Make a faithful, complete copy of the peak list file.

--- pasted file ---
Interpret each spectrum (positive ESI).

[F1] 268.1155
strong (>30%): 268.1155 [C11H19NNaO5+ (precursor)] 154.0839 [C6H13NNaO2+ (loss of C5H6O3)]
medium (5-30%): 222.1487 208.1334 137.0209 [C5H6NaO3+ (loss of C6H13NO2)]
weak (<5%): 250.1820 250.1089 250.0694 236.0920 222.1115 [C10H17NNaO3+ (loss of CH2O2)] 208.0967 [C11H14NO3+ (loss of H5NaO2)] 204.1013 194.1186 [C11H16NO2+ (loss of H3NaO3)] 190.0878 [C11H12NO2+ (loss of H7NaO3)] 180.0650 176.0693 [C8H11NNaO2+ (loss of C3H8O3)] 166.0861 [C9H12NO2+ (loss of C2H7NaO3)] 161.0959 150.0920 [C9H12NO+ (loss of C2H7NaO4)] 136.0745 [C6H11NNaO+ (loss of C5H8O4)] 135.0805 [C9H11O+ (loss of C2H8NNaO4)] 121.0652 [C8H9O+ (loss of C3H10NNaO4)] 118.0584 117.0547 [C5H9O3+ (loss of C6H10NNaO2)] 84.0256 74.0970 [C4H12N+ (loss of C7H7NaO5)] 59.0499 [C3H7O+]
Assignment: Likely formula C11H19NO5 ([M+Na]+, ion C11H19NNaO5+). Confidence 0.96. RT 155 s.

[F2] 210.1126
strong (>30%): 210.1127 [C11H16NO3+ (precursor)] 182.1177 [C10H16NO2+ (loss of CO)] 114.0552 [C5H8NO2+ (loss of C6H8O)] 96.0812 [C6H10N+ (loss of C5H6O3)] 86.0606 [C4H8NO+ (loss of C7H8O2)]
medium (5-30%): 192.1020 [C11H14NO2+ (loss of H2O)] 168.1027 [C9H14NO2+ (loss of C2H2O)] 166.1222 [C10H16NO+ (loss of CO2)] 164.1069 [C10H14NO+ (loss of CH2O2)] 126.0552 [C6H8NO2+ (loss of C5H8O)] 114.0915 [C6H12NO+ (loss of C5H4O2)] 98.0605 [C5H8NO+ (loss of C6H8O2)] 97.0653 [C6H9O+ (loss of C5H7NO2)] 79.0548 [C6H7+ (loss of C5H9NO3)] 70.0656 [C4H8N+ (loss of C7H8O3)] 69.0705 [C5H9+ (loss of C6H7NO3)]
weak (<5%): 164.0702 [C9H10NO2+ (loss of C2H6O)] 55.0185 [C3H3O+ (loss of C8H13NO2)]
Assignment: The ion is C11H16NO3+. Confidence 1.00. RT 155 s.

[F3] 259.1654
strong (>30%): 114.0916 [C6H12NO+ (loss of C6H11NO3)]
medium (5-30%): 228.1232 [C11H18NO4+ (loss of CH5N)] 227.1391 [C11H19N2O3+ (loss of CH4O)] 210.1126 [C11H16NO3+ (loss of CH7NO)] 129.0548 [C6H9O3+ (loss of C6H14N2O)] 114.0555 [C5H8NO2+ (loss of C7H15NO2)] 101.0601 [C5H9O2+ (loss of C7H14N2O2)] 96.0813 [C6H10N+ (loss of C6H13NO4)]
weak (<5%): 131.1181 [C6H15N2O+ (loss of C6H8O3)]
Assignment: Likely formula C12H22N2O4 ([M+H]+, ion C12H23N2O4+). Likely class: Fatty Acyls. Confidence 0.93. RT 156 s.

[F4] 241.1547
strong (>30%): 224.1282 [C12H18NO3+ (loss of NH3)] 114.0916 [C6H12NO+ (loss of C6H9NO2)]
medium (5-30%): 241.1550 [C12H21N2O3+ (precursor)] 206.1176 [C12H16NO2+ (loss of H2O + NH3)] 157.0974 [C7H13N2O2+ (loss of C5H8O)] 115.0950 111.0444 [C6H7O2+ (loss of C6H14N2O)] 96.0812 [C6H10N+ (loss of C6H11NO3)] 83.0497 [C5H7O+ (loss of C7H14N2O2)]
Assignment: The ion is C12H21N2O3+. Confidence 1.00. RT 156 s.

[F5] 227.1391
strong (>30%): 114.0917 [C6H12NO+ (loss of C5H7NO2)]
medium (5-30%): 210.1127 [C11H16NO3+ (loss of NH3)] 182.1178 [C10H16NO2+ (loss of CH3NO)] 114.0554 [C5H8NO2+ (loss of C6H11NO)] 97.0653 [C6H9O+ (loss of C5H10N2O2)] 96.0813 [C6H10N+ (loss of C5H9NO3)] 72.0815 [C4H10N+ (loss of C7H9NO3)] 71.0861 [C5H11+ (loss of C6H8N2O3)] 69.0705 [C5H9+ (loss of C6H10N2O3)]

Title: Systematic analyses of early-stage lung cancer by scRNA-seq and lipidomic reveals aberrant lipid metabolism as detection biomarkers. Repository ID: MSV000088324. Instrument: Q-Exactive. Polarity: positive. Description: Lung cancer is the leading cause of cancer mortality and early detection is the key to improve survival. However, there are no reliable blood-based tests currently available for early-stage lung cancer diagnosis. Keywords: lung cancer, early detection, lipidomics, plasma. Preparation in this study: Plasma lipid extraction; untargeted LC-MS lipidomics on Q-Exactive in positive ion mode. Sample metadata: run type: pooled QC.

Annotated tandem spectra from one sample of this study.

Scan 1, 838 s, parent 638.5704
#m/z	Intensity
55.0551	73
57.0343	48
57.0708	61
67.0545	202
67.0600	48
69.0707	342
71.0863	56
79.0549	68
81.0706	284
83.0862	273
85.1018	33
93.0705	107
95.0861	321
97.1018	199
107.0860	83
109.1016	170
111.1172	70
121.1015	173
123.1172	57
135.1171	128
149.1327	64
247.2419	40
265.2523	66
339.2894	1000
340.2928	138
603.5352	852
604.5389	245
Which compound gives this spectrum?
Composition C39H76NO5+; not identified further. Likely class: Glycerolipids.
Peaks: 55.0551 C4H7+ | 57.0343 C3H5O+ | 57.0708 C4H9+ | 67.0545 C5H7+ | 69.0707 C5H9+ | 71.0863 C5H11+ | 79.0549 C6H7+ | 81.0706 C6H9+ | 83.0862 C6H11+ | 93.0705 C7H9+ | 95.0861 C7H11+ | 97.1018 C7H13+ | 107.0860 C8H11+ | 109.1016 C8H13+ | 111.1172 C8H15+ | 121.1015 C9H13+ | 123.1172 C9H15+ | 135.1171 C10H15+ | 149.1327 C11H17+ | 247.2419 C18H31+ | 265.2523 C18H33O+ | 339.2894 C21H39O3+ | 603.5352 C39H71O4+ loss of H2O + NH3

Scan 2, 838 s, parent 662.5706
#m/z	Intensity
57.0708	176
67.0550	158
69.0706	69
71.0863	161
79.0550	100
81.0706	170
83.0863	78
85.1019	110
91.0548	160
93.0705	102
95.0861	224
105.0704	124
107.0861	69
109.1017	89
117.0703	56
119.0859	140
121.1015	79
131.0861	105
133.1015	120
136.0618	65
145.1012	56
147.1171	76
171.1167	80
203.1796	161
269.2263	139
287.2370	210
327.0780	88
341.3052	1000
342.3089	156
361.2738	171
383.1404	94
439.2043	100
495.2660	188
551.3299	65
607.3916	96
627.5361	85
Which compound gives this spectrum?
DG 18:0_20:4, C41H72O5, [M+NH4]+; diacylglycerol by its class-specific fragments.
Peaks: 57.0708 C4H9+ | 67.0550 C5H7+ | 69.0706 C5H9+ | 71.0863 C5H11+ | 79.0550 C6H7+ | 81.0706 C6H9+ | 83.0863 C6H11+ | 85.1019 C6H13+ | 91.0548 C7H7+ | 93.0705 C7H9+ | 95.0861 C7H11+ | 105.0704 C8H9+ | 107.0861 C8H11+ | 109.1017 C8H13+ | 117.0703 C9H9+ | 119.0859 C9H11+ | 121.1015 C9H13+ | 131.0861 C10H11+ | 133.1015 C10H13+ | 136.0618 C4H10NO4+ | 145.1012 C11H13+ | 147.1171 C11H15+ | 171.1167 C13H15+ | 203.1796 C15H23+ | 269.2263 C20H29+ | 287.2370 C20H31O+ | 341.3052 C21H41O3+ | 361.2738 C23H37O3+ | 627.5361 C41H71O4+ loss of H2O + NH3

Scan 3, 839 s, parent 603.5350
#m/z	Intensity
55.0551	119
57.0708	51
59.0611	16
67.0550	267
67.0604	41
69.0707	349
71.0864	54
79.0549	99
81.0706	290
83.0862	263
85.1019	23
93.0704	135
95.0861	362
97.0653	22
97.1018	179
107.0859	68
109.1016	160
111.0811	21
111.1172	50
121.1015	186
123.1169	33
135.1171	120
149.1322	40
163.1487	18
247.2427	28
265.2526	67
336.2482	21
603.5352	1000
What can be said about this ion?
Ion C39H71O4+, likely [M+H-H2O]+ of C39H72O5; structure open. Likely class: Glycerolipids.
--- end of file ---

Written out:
Interpret each spectrum (positive ESI).

[F1] 268.1155
strong (>30%): 268.1155 [C11H19NNaO5+ (precursor)] 154.0839 [C6H13NNaO2+ (loss of C5H6O3)]
medium (5-30%): 222.1487 208.1334 137.0209 [C5H6NaO3+ (loss of C6H13NO2)]
weak (<5%): 250.1820 250.1089 250.0694 236.0920 222.1115 [C10H17NNaO3+ (loss of CH2O2)] 208.0967 [C11H14NO3+ (loss of H5NaO2)] 204.1013 194.1186 [C11H16NO2+ (loss of H3NaO3)] 190.0878 [C11H12NO2+ (loss of H7NaO3)] 180.0650 176.0693 [C8H11NNaO2+ (loss of C3H8O3)] 166.0861 [C9H12NO2+ (loss of C2H7NaO3)] 161.0959 150.0920 [C9H12NO+ (loss of C2H7NaO4)] 136.0745 [C6H11NNaO+ (loss of C5H8O4)] 135.0805 [C9H11O+ (loss of C2H8NNaO4)] 121.0652 [C8H9O+ (loss of C3H10NNaO4)] 118.0584 117.0547 [C5H9O3+ (loss of C6H10NNaO2)] 84.0256 74.0970 [C4H12N+ (loss of C7H7NaO5)] 59.0499 [C3H7O+]
Assignment: Likely formula C11H19NO5 ([M+Na]+, ion C11H19NNaO5+). Confidence 0.96. RT 155 s.

[F2] 210.1126
strong (>30%): 210.1127 [C11H16NO3+ (precursor)] 182.1177 [C10H16NO2+ (loss of CO)] 114.0552 [C5H8NO2+ (loss of C6H8O)] 96.0812 [C6H10N+ (loss of C5H6O3)] 86.0606 [C4H8NO+ (loss of C7H8O2)]
medium (5-30%): 192.1020 [C11H14NO2+ (loss of H2O)] 168.1027 [C9H14NO2+ (loss of C2H2O)] 166.1222 [C10H16NO+ (loss of CO2)] 164.1069 [C10H14NO+ (loss of CH2O2)] 126.0552 [C6H8NO2+ (loss of C5H8O)] 114.0915 [C6H12NO+ (loss of C5H4O2)] 98.0605 [C5H8NO+ (loss of C6H8O2)] 97.0653 [C6H9O+ (loss of C5H7NO2)] 79.0548 [C6H7+ (loss of C5H9NO3)] 70.0656 [C4H8N+ (loss of C7H8O3)] 69.0705 [C5H9+ (loss of C6H7NO3)]
weak (<5%): 164.0702 [C9H10NO2+ (loss of C2H6O)] 55.0185 [C3H3O+ (loss of C8H13NO2)]
Assignment: The ion is C11H16NO3+. Confidence 1.00. RT 155 s.

[F3] 259.1654
strong (>30%): 114.0916 [C6H12NO+ (loss of C6H11NO3)]
medium (5-30%): 228.1232 [C11H18NO4+ (loss of CH5N)] 227.1391 [C11H19N2O3+ (loss of CH4O)] 210.1126 [C11H16NO3+ (loss of CH7NO)] 129.0548 [C6H9O3+ (loss of C6H14N2O)] 114.0555 [C5H8NO2+ (loss of C7H15NO2)] 101.0601 [C5H9O2+ (loss of C7H14N2O2)] 96.0813 [C6H10N+ (loss of C6H13NO4)]
weak (<5%): 131.1181 [C6H15N2O+ (loss of C6H8O3)]
Assignment: Likely formula C12H22N2O4 ([M+H]+, ion C12H23N2O4+). Likely class: Fatty Acyls. Confidence 0.93. RT 156 s.

[F4] 241.1547
strong (>30%): 224.1282 [C12H18NO3+ (loss of NH3)] 114.0916 [C6H12NO+ (loss of C6H9NO2)]
medium (5-30%): 241.1550 [C12H21N2O3+ (precursor)] 206.1176 [C12H16NO2+ (loss of H2O + NH3)] 157.0974 [C7H13N2O2+ (loss of C5H8O)] 115.0950 111.0444 [C6H7O2+ (loss of C6H14N2O)] 96.0812 [C6H10N+ (loss of C6H11NO3)] 83.0497 [C5H7O+ (loss of C7H14N2O2)]
Assignment: The ion is C12H21N2O3+. Confidence 1.00. RT 156 s.

[F5] 227.1391
strong (>30%): 114.0917 [C6H12NO+ (loss of C5H7NO2)]
medium (5-30%): 210.1127 [C11H16NO3+ (loss of NH3)] 182.1178 [C10H16NO2+ (loss of CH3NO)] 114.0554 [C5H8NO2+ (loss of C6H11NO)] 97.0653 [C6H9O+ (loss of C5H10N2O2)] 96.0813 [C6H10N+ (loss of C5H9NO3)] 72.0815 [C4H10N+ (loss of C7H9NO3)] 71.0861 [C5H11+ (loss of C6H8N2O3)] 69.0705 [C5H9+ (loss of C6H10N2O3)]

Title: Systematic analyses of early-stage lung cancer by scRNA-seq and lipidomic reveals aberrant lipid metabolism as detection biomarkers. Repository ID: MSV000088324. Instrument: Q-Exactive. Polarity: positive. Description: Lung cancer is the leading cause of cancer mortality and early detection is the key to improve survival. However, there are no reliable blood-based tests currently available for early-stage lung cancer diagnosis. Keywords: lung cancer, early detection, lipidomics, plasma. Preparation in this study: Plasma lipid extraction; untargeted LC-MS lipidomics on Q-Exactive in positive ion mode. Sample metadata: run type: pooled QC.

Annotated tandem spectra from one sample of this study.

Scan 1, 838 s, parent 638.5704
#m/z	Intensity
55.0551	73
57.0343	48
57.0708	61
67.0545	202
67.0600	48
69.0707	342
71.0863	56
79.0549	68
81.0706	284
83.0862	273
85.1018	33
93.0705	107
95.0861	321
97.1018	199
107.0860	83
109.1016	170
111.1172	70
121.1015	173
123.1172	57
135.1171	128
149.1327	64
247.2419	40
265.2523	66
339.2894	1000
340.2928	138
603.5352	852
604.5389	245
Which compound gives this spectrum?
Composition C39H76NO5+; not identified further. Likely class: Glycerolipids.
Peaks: 55.0551 C4H7+ | 57.0343 C3H5O+ | 57.0708 C4H9+ | 67.0545 C5H7+ | 69.0707 C5H9+ | 71.0863 C5H11+ | 79.0549 C6H7+ | 81.0706 C6H9+ | 83.0862 C6H11+ | 93.0705 C7H9+ | 95.0861 C7H11+ | 97.1018 C7H13+ | 107.0860 C8H11+ | 109.1016 C8H13+ | 111.1172 C8H15+ | 121.1015 C9H13+ | 123.1172 C9H15+ | 135.1171 C10H15+ | 149.1327 C11H17+ | 247.2419 C18H31+ | 265.2523 C18H33O+ | 339.2894 C21H39O3+ | 603.5352 C39H71O4+ loss of H2O + NH3

Scan 2, 838 s, parent 662.5706
#m/z	Intensity
57.0708	176
67.0550	158
69.0706	69
71.0863	161
79.0550	100
81.0706	170
83.0863	78
85.1019	110
91.0548	160
93.0705	102
95.0861	224
105.0704	124
107.0861	69
109.1017	89
117.0703	56
119.0859	140
121.1015	79
131.0861	105
133.1015	120
136.0618	65
145.1012	56
147.1171	76
171.1167	80
203.1796	161
269.2263	139
287.2370	210
327.0780	88
341.3052	1000
342.3089	156
361.2738	171
383.1404	94
439.2043	100
495.2660	188
551.3299	65
607.3916	96
627.5361	85
Which compound gives this spectrum?
DG 18:0_20:4, C41H72O5, [M+NH4]+; diacylglycerol by its class-specific fragments.
Peaks: 57.0708 C4H9+ | 67.0550 C5H7+ | 69.0706 C5H9+ | 71.0863 C5H11+ | 79.0550 C6H7+ | 81.0706 C6H9+ | 83.0863 C6H11+ | 85.1019 C6H13+ | 91.0548 C7H7+ | 93.0705 C7H9+ | 95.0861 C7H11+ | 105.0704 C8H9+ | 107.0861 C8H11+ | 109.1017 C8H13+ | 117.0703 C9H9+ | 119.0859 C9H11+ | 121.1015 C9H13+ | 131.0861 C10H11+ | 133.1015 C10H13+ | 136.0618 C4H10NO4+ | 145.1012 C11H13+ | 147.1171 C11H15+ | 171.1167 C13H15+ | 203.1796 C15H23+ | 269.2263 C20H29+ | 287.2370 C20H31O+ | 341.3052 C21H41O3+ | 361.2738 C23H37O3+ | 627.5361 C41H71O4+ loss of H2O + NH3

Scan 3, 839 s, parent 603.5350
#m/z	Intensity
55.0551	119
57.0708	51
59.0611	16
67.0550	267
67.0604	41
69.0707	349
71.0864	54
79.0549	99
81.0706	290
83.0862	263
85.1019	23
93.0704	135
95.0861	362
97.0653	22
97.1018	179
107.0859	68
109.1016	160
111.0811	21
111.1172	50
121.1015	186
123.1169	33
135.1171	120
149.1322	40
163.1487	18
247.2427	28
265.2526	67
336.2482	21
603.5352	1000
What can be said about this ion?
Ion C39H71O4+, likely [M+H-H2O]+ of C39H72O5; structure open. Likely class: Glycerolipids.